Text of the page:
Eclectic are the participants in the Frankfort launch of the Poor People’s Campaign. There are union shirts, clergy’s stoles and backward collars, t-shirts representing Kentuckians for the Commonwealth, red pro-teacher shirts, clothing nondescript. There are elders walking with canes and high-schoolers with swoopy, shaggy hair. The crowd does not look left-leaning, right-leaning, or any particular way at all.
But they are united under the banner of an unabashedly progressive “National Call for Moral Revival” at the start of a planned 40 days of “nonviolent moral action” now underway in 30 states and Washington, D.C. The Poor People’s Campaign is named for the last efforts planned by Rev. Dr. Martin Luther King, Jr., prior to his assassination in 1968. Rev. Dr. William Barber and Rev. Dr. Liz Theoharis are the Campaign’s national co-chairs.
“I hope this is the start of rewriting our whole national moral and religious vocabulary,” said Rev. Dr. Wilson Dickinson, Transylvania’s former Dean of Religious Life, who was in attendance.
Paul Whiteley Jr., one of the event’s organizers and a member of a group of attendees from the United Food and Commercial Workers Union Local 227, said that “figuring out ways to come together calls for policies that look out for people, not just the 1%. Policies state and national right now are morally bankrupt.”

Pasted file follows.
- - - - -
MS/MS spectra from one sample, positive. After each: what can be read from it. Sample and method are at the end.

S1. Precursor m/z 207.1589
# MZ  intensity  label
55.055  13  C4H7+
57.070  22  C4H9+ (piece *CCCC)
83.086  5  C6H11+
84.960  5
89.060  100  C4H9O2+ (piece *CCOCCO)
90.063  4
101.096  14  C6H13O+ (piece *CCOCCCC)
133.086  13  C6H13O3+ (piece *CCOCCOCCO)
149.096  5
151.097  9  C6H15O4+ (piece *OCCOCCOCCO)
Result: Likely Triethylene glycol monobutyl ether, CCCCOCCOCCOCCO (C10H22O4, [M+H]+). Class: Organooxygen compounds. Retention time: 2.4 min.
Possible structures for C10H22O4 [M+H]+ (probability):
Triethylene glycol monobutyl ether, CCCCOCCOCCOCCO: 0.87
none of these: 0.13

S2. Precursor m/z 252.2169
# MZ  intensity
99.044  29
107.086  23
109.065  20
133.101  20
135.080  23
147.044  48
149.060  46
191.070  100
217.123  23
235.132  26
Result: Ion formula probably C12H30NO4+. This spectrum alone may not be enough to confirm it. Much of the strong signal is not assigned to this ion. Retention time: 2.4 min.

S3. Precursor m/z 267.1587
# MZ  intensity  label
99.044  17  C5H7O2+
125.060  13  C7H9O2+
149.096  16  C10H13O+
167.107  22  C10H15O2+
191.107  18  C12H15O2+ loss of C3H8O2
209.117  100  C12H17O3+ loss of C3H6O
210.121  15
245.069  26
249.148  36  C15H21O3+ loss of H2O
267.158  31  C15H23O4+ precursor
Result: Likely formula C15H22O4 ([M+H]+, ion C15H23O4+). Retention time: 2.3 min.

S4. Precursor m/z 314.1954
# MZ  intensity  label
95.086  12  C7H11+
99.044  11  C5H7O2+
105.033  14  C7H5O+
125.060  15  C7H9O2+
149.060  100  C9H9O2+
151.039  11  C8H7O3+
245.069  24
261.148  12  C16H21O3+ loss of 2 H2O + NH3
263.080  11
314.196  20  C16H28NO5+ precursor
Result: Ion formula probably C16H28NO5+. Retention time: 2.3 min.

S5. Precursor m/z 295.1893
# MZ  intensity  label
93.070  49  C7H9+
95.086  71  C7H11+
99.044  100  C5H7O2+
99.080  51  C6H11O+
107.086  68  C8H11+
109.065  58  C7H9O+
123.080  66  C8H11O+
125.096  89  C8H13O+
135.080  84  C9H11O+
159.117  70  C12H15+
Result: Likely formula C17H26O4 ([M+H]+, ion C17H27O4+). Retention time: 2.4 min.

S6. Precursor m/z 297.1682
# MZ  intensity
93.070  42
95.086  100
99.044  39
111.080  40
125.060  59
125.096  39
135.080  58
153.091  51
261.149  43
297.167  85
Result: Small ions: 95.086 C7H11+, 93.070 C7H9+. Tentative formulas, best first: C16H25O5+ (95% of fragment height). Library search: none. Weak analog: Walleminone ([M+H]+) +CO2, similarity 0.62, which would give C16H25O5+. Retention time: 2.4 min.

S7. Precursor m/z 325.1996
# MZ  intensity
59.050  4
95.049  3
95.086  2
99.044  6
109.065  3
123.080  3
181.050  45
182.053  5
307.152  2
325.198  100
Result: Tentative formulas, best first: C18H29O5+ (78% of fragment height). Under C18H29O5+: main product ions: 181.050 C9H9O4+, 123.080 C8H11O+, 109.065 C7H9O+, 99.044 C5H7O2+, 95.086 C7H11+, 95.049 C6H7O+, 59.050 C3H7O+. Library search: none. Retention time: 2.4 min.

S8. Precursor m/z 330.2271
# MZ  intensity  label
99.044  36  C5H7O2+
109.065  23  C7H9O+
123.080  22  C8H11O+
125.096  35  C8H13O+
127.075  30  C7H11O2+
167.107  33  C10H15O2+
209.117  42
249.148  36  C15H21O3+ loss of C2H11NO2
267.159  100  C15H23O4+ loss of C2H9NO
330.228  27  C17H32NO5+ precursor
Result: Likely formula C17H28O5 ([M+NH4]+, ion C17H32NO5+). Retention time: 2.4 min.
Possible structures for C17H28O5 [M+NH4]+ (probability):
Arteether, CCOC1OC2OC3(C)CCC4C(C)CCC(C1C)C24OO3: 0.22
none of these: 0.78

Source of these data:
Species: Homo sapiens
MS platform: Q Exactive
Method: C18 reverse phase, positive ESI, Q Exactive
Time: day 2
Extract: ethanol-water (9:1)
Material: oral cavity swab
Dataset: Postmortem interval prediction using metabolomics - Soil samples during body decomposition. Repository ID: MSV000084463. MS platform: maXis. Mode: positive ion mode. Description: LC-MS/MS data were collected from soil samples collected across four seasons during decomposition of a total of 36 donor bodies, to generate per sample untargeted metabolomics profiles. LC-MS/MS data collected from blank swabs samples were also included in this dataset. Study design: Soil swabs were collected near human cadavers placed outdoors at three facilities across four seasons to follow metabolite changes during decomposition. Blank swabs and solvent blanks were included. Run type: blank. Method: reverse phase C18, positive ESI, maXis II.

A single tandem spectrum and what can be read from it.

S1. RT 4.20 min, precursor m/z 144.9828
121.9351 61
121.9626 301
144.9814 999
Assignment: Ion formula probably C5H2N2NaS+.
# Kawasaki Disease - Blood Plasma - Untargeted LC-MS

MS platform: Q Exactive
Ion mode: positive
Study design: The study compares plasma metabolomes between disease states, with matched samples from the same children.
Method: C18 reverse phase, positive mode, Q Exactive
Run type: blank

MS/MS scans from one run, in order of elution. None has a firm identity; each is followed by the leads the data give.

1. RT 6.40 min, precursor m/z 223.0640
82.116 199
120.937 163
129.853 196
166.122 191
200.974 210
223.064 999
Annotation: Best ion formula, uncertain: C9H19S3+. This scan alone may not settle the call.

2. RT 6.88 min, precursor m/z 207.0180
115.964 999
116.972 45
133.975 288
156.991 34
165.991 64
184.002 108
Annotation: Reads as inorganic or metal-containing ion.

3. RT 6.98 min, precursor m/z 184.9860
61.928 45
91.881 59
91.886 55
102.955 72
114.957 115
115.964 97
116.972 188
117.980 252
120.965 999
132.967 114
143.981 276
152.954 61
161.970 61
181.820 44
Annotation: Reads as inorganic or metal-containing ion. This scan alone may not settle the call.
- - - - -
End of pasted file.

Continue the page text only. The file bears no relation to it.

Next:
The event began with a number of speakers who addressed the media—who were present in great numbers—with a crowd of supporters at their backs. They included Rev. Donald Gillette II, who ministers at E. 2nd Street Christian Church, who called for those assembled to “unite against racism, poverty, and militarism” – words overtly evocative of Dr. King’s.
“White supremacy is gaining ground. War and ecological devastations are tearing this country apart,” Gillette said.
Among others, speakers included Amanda Stahl, a self-described “justice, queer, and disabilities activist” from Louisville; Kevin Short, a high school student from London, KY; and Rhonda Raslin, a minister and mother of 5 from Georgetown, KY.
Speakers repeatedly invoked a statistic found by the progressive Institute for Policy Studies: 140 million Americans are low-income or living in poverty. Their rhetoric centered on Christian notions of social justice, mutual support, and love in the face of a national politics they view as fundamentally immoral.
They concluded by peacefully obstructing street traffic around the State Capitol building, continuing in the songs that had punctuated the event.
Together they sang, “Somebody wants to build that wall, y’all, and it’s gone on far too long.”
The Poor People’s Campaign will convene in Frankfort in the State Capitol Annex every Monday through June 25.